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Notes • introduction 1. Sharon Marcus, Between Women: Friendship, Desire, and Marriage in Victorian England (Princeton, N.J.: Princeton University Press, 2007), 75–76. 2. Paul de Man, The Resistance to Theory (Minneapolis: University of Minnesota Press, 1986), 24. See also Derek Attridge, J. M. Coetzee and the Ethics of Reading: Literature in the Event (Chicago: University of Chicago Press, 2004), 32–64. 3. Paul Freedman and Gabrielle M. Spiegel, “Medievalisms Old and New: The Rediscovery of Alterity in North American Medieval Studies,” American Historical Review 103 (1998): 700. 4. See the special issue, “The Way We Read Now,” ed. Stephen Best and Sharon Marcus, Representations 108 (2009); also Heather Love, “Close But Not Deep: Literary Ethics and the Descriptive Turn,” New Literary History 41 (2010): 371–91. 5. A familiar account is Marjorie Levinson, “What Is New Formalism?,” PMLA 122 (2007): 558–69; an intelligent one is Susan J. Wolfson, “Introduction,” in Reading for Form, ed. Susan J. Wolfson and Marshall Brown (Seattle: University of Washington Press, 2006), 3–24. 6. What follows is summarized from Steven Justice, “Literary History,” in Chaucer : Contemporary Approaches, ed. David Raybin and Susanna Fein (University Park: Pennsylvania State University Press, 2009), 195–210. 7. The phrase seems to have emerged into general use from Louis Althusser and Étienne Balibar, Reading “Capital”, trans. Ben Brewster (London: New Left Books, 1970). 8. ”Regem de cetero michi prius in ipsius potencia ignotum et eius leges timui ipsum, per maxillis meis frenum imponendo”; G-W 16. All quotations are taken from Given-Wilson’s edition; for reasons explained later in this introduction, I supply my own translations. 146 Notes to Pages 3–4 9. The image is from Ezechiel: “ponam frenum in maxillis tuis” (29:4, 38:4). Jerome , commenting, notices both the silence and the pain it suggests: “Ponit autem Dominus in maxillis draconis istius frenum et perforat labia ejus atque constringit armillae circulo, quando per ecclesiasticos viros, qui scripturis sanctis eruditi sunt, imponit ei silentium, et universa perversitatis dogmata dissolvuntur ”; Jerome, Commentariorum in Hiezechielem libri xiv, CCSL 75 (Turnhout: Brepols, 1964), 404, 406– 7; Jerome’s comment is picked up in Raban Maur’s commentary, Commentariorum in Ezechielem libri viginti; PL 110:796, 798. 10. The passage is further discussed, and its grammatical difficulty explained, below, ch. 8, n. 28. 11. G-W 68; “Et sic—ut quid mora?—licet seipsum deposuerat ex habundanti, ipsius deposicionis sentencia, in scriptis redacta, consensu et auctoritate totius parliementi per magistrum Iohannem Treuar de Powysia, Assauen’ episcopum, palam, publice et solempniter lecta fuit ibidem.” 12. G-W lxxix–lxxxiv. 13. G-W 52, 56. 14. G-W 62; Michael Bennett, Richard II and the Revolution of 1399 (Stroud: Sutton , 1999), 6. This is perhaps the most important single testimony Usk gives for the political history of England; it has therefore been very widely discussed. See ch. 5, n. 17 and the discussion there. 15. G-W 102–14. 16. G-W 250; see ch. 7, n. 2 and the discussion there. 17. G-W 218; “uenit unus globus igneus, maior magno dolio, quasi illuminans mundum; in cuius aduentu omnes attoniti timebant perimi uillam, sed directe transit contra campanile sancte Marie, et ex ictu diuisus in duas partes, ipsas ante hostia dictorum comitis et domini eas dimittit, ad maximum ipsorum, ut apparuit postea, ruine presagium.” 18. G-W 48; “iusto Dei iudicio, misit Deus magnum scismatis chaos, iuxta illud prophecie unde uersus, ‘Iudice celorum, rumpetur turba malorum”; see also the citations at G-W 16 and the prophecies of the Eagle, G-W 50–52. On the Bridlington hoax see Rupert Taylor, The Political Prophecy in England (New York: Columbia University Press, 1911), 51–52 and Michael J. Curley, “The Cloak of Anonymity and the Prophecy of John of Bridlington,” Modern Philology 77 (1980): 361–69; on its satirical energies, A. G. Rigg, “John of Bridlington’s Prophecy: A New Look,” Speculum 63 (1988): 596– 613. 19. For the bizarre notes that use the “prophecies of Merlin,” see ch. 4, nn. 5ff. 20. G-W 226; “Item inueni ibi in cronica Martini . . .” 21. G-W 126; “Finitur istud parliamentum decimo die mensis Marcii, quo tamen die, modicum ante presens, audiui plurima aspera contra Wallen’ ordinanda agitari, Notes to Pages 5–11 147 scilicet de non contrahendo matrimonium cum Anglicis, nec de adquirendo aut inhabitando in Anglia, et alia plura grauia. Et, sicut nouit me Deus, nocte preuia me excitauit a sompno uox ita auribus meis insonans, ‘Supra dorsum meum fabri[caverunt...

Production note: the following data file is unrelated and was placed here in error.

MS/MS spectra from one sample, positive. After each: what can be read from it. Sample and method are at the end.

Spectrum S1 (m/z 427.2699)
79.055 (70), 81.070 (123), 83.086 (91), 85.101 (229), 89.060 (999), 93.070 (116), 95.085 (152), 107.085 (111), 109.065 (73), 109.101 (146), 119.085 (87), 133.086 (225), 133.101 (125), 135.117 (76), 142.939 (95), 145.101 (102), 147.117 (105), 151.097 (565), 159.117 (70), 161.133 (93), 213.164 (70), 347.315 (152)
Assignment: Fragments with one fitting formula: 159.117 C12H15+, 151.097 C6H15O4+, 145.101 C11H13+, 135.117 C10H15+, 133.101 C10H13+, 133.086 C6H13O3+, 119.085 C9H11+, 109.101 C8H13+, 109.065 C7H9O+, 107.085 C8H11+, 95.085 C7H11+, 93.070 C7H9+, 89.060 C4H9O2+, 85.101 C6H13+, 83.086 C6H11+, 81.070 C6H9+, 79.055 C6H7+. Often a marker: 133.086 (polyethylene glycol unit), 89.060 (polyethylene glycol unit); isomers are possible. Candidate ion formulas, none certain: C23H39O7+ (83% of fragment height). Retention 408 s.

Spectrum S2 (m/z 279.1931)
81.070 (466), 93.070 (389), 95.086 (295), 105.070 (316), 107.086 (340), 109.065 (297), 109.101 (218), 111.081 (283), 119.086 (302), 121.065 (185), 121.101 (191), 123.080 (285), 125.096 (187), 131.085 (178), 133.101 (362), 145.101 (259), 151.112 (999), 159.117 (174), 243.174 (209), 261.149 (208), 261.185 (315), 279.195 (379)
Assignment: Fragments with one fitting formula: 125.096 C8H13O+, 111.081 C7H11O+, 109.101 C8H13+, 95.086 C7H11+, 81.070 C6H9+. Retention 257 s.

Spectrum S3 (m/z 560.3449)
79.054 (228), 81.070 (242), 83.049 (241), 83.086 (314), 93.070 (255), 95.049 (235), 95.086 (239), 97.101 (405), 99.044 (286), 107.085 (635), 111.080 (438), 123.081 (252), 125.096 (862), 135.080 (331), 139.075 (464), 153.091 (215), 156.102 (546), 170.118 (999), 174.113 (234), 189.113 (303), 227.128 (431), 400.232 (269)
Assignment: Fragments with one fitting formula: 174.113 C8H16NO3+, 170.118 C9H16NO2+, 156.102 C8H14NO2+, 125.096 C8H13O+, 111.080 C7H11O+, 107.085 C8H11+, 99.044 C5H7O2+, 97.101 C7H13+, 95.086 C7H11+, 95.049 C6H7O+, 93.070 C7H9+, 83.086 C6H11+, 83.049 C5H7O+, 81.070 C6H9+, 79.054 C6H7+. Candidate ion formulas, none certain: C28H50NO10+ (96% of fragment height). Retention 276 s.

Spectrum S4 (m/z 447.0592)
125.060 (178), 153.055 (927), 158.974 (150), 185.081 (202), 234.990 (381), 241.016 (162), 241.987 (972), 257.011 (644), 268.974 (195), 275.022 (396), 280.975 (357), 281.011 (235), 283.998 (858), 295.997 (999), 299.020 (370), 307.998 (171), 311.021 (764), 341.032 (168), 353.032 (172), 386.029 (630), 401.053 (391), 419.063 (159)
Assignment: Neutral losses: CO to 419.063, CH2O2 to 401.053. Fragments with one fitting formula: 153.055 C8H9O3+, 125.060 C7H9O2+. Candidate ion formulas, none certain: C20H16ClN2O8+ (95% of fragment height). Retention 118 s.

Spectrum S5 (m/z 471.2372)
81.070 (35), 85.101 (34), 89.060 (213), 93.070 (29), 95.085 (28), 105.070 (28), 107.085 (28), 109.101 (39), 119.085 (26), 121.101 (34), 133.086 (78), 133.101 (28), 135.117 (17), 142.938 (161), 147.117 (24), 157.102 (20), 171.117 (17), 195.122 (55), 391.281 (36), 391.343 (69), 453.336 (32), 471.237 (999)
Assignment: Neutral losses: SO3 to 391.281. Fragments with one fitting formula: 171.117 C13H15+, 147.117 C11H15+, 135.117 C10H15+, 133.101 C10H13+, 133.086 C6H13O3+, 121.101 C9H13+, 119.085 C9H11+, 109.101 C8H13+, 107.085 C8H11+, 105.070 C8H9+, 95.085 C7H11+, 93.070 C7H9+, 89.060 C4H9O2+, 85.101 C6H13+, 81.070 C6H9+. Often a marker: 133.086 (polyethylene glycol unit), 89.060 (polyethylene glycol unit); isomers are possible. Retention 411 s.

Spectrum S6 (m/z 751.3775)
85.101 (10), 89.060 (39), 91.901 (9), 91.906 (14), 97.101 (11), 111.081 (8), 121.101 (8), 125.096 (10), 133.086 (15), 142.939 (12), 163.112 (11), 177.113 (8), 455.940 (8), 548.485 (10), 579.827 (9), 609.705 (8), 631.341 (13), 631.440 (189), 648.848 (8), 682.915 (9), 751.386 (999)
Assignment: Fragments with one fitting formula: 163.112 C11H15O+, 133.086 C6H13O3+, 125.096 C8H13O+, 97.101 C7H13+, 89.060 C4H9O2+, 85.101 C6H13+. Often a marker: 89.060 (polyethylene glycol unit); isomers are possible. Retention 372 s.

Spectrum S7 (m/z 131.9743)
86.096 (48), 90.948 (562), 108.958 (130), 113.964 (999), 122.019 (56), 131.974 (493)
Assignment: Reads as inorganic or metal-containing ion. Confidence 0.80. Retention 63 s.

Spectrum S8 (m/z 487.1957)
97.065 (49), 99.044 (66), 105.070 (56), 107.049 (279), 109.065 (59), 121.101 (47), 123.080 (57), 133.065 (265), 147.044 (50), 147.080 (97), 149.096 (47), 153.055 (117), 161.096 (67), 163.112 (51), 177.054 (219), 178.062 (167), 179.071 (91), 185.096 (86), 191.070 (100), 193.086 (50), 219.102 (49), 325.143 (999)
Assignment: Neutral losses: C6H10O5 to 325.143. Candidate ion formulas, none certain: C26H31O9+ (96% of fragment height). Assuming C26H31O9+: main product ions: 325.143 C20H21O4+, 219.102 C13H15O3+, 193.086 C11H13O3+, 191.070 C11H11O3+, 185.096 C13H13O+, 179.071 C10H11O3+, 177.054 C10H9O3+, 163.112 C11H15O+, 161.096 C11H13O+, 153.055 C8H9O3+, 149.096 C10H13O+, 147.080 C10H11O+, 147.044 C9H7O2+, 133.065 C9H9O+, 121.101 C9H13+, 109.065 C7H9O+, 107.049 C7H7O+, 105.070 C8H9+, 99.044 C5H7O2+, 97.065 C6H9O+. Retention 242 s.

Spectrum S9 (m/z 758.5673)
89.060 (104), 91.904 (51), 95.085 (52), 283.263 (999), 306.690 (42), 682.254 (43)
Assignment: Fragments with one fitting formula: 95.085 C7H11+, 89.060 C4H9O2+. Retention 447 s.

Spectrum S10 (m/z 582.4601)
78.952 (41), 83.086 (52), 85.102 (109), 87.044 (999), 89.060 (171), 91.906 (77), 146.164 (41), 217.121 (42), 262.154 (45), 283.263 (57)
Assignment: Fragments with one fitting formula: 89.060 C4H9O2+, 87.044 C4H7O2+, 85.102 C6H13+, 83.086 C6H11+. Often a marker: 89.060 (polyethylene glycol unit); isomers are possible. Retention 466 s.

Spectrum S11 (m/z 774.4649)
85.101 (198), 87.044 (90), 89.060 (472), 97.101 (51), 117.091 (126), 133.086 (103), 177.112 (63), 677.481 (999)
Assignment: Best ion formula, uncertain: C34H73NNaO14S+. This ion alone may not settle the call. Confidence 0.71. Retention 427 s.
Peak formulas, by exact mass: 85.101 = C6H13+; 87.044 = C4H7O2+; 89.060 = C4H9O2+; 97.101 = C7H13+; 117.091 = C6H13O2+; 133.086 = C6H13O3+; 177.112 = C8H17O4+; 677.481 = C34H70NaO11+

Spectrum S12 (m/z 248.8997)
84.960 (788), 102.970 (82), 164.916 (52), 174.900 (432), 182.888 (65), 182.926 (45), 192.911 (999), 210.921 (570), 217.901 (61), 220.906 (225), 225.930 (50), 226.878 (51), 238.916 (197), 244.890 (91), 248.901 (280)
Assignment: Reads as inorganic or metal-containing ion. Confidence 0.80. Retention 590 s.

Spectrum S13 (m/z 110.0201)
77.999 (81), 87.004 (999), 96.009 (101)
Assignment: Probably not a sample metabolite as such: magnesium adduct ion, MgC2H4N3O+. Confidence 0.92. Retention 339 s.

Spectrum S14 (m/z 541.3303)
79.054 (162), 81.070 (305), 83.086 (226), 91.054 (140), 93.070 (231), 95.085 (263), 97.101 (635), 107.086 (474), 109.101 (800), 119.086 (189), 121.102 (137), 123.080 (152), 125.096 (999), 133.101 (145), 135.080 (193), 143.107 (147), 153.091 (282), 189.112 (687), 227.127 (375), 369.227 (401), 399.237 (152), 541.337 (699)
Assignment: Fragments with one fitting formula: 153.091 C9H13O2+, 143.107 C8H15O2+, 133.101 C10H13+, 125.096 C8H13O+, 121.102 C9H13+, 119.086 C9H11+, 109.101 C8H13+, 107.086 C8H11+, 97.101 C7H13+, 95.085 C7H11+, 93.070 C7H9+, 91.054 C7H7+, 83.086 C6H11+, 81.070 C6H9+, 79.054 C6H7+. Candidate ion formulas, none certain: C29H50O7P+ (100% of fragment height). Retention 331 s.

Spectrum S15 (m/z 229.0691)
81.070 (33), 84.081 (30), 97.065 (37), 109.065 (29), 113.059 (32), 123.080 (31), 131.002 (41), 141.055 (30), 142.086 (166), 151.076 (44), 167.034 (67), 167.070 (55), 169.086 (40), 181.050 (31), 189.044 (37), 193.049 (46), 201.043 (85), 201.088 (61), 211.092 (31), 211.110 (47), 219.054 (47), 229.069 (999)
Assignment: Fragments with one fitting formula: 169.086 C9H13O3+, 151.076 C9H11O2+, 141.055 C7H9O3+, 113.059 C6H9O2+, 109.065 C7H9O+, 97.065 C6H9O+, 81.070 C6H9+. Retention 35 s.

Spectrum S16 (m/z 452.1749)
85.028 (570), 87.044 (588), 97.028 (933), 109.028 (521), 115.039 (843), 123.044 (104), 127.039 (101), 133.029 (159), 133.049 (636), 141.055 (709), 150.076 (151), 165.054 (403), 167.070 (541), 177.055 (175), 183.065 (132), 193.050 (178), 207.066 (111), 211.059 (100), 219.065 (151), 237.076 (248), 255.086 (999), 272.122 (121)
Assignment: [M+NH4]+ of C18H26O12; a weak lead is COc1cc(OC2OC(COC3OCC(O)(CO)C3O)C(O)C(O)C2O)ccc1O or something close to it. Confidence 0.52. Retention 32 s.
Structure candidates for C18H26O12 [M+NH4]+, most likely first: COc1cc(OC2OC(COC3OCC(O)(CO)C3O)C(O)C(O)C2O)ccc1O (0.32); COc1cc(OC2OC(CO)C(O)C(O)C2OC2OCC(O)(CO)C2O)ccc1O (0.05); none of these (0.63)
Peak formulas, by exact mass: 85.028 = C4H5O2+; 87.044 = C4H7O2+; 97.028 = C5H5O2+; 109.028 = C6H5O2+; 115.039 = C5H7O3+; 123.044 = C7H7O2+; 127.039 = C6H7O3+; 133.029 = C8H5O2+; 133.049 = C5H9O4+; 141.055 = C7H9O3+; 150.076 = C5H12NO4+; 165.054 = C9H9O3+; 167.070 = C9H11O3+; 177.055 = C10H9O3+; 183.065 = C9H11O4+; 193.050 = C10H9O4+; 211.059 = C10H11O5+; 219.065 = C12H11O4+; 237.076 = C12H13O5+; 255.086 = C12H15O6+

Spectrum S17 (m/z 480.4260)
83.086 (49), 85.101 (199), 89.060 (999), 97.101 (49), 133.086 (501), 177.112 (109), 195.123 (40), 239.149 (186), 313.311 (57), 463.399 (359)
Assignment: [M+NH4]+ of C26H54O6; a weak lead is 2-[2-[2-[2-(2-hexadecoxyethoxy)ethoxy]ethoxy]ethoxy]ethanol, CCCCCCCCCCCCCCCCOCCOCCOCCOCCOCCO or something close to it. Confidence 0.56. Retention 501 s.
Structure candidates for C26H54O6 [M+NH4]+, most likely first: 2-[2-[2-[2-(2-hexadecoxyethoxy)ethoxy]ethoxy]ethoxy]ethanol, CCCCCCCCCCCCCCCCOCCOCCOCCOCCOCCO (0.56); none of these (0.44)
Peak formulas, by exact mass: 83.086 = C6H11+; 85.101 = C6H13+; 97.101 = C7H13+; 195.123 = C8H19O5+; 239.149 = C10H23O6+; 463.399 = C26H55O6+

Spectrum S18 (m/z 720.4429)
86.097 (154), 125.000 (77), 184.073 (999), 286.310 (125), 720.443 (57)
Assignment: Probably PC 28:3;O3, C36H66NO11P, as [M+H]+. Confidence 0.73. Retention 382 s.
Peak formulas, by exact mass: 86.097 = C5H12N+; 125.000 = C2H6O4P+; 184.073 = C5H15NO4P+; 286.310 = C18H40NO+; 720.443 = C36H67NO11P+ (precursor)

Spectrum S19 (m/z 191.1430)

Subject Headings

  • Adam, of Usk, active 1400. Chronicon Adae de Usk, A.D. 1377-1421.
  • Adam, of Usk, active 1400 -- Literary art.
  • Written communication -- England -- History -- To 1500.
  • Great Britain -- History -- Richard II, 1377-1399 -- Historiography.
  • Great Britain -- History -- House of Lancaster, 1399-1461 -- Historiography.
  • Wales -- History -- 1063-1536 -- Historiography.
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